The original “Sinister” was an unnerving film that followed true crime writer Ellison Oswalt (Ethan Hawke) as he moved his family into a house where the previous occupants had been brutally murdered. While researching the crime, he discovered an old cardboard box of old 8mm home movies in the attic — horrifying depictions of multiple families being brutalized in their homes. Each home movie was more disturbing than the last, and the discovery of an ancient boogeyman controlling the young children behind it all was just the icing on the cake for horror fans. Remove those home movies, and you have a general run-of-the-mill supernatural film; with them, however, “Sinister” had horror fans squirming in their seats and turning away from the screen for the first time in a long time.
In Sinister 2, Oswalt’s buddy, Deputy So-and-So (James Ransone, “The Son of No One”), returns, tracking family murder cases that involve a missing child, and he’s been following the trail of Bughuul (Nicholas King) who still preys on young children and their families. But the movie only partially focuses on the now Ex-Deputy. The central family in Sinister 2 is the Collins family — mom, Courtney (Shannyn Sossamon, “The Heavy”), and her boys, Dylan (Robert Daniel Sloan, “Hero of the Day”) and Zachary (Dartanian Sloan, “Life’s an Itch”), who have recently escaped from an abusive husband and father (Lea Coco, “J. Edgar”).
Hiding her family in a vacant farmhouse, Courtney restores antiques in an old church next door where — you guessed it — a family was brutally murdered. Young Dylan is frightened of the church, and is suffering from nightmares of a murder in a cornfield. He’s also being haunted by a group of children under the control of Bughuul. Every night, Milo (Lucas Jade Zumann) and the other ghostly children show Dylan their home movies, which they insist will stop Dylan’s nightmares. Dylan resists as much as he can, but also fights his brother Zachary, who can also see the children and is jealous that they didn’t choose him for their movie screenings. The children press Dylan night after night, warning him that if he doesn’t watch the movies, Bughuul will be angry. Meanwhile, Ex-Deputy So-and-So (whose name is never given) meets Courtney and investigates the old church, convinced (correctly, of course) that the Collins family is Bughuul’s next target.
Sinister 2 is written by Scott Derrickson (who also directed the first film) and C. Robert Cargill (with whom Derrickson wrote the first film with), but despite bringing back the original creators of Bughuul and his malicious intentions, Sinister 2 just doesn’t have the same bite as the first film. Oswalt’s slow discovery of Bughuul in the first film was riddled with tension as he uncovered evidence of the ancient spirit in the home movies and still shots he printed out. Finding out he preyed on young children and persuaded them to murder their own families just furthered the horrific impact of the home movies. However, even though the focus in Sinister 2 is on the murderous children, they’re just not intimidating at all; unfortunately, they’re almost comical in their force on Dylan. It’s as if the one direction they were given was to put their chins into their chests and look menacingly up at their target. One even tries a malevolent smile, but to no avail. He just looks goofy. Even more unfortunate are the scenes between Sossamon’s Courtney and Ransone’s Ex-Deputy; So-and-So is generally an endearing character in the film, but when he’s in Courtney’s sights, he becomes a bumbling middle-schooler. And she’s no better! There are jokes made about the awkwardness between them, but they only exacerbate the groans from the audience.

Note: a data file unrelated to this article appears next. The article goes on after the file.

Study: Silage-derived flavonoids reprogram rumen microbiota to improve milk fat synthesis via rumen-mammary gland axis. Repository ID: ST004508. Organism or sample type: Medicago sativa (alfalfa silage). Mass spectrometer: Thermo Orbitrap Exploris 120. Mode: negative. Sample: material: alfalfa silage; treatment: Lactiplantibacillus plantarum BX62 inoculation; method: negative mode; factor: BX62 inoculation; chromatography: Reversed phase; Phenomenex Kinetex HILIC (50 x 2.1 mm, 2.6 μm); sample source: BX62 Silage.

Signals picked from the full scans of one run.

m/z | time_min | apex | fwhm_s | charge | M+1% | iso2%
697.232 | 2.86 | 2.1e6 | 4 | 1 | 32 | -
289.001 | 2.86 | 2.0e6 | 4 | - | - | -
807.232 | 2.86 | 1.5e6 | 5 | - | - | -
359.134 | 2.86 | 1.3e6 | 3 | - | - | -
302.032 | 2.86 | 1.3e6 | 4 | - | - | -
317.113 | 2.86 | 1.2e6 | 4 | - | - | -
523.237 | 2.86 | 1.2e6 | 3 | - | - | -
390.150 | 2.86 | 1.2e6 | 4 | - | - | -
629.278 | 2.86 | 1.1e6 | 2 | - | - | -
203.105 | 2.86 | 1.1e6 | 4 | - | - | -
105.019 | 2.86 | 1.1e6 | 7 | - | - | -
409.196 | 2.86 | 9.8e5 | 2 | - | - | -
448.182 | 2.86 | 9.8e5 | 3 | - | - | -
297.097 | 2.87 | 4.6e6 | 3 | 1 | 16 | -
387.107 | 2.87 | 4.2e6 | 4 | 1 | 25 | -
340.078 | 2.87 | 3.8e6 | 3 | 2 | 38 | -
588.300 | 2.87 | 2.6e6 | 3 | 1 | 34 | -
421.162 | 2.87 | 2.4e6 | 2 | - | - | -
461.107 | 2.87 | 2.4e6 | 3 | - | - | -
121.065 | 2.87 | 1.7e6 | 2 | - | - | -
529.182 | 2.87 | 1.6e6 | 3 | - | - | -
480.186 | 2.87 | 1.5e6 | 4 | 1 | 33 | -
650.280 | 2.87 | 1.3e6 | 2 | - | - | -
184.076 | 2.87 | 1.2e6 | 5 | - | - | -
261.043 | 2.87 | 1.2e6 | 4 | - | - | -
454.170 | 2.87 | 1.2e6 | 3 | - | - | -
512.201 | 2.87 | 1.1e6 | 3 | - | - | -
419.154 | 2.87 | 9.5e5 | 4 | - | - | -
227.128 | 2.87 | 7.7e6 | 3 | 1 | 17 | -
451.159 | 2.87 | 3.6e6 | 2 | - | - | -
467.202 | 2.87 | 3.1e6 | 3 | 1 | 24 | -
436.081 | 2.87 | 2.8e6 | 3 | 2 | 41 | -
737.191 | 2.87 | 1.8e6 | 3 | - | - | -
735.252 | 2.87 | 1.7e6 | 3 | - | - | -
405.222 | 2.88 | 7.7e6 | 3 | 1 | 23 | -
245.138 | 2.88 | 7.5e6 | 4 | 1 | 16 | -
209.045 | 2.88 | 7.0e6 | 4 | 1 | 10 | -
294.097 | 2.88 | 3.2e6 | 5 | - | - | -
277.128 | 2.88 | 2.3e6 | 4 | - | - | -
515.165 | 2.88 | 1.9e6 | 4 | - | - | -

It’s not uncommon that a successful horror movie is followed up by a less-than-stellar sequel. Director Ciarán Foy and writers Derrickson and Cargill try to recapture lightning in a bottle here, but the tension that comes with a new mystery and a new ghoulie is lost. “Sinister” worked because we were given a new supernatural occurrence mixed in with the unsettling murder cases. Since we now know about Bughuul and his children, there are only the home movies left to get under our skin (I will say that the original film’s lawn mower home movie has been topped in Sinister 2). That leaves the characters and situations as simple filler, getting you from one home movie to the next, and most of the frights are wasted on simple jump scares you see a mile away; even the spooky Bughuul has lost his impact and is relegated to schoolyard bully flinches (and we’ll pretend his last scare didn’t happen . . . talk about cheesy. Ugh).
Bottom line, rehashed ideas and situations will only get you so far; at one point in the film, So-and-So is contacted by the professorial Dr. Stromberg (Tate Ellington, “Straight Outta Compton”) with urgent information about Bughuul, and the Ex-Deputy comments, “Are you the new Dr. Jonas or something?” drawing attention to the fact that Vincent D’Onofrio did not return for the sequel. I won’t even get into the fact that children stalking adults in a cornfield with a scythe has a particularly Stephen King-ish feel to it; at least none of the children in Sinister 2 are named Isaac.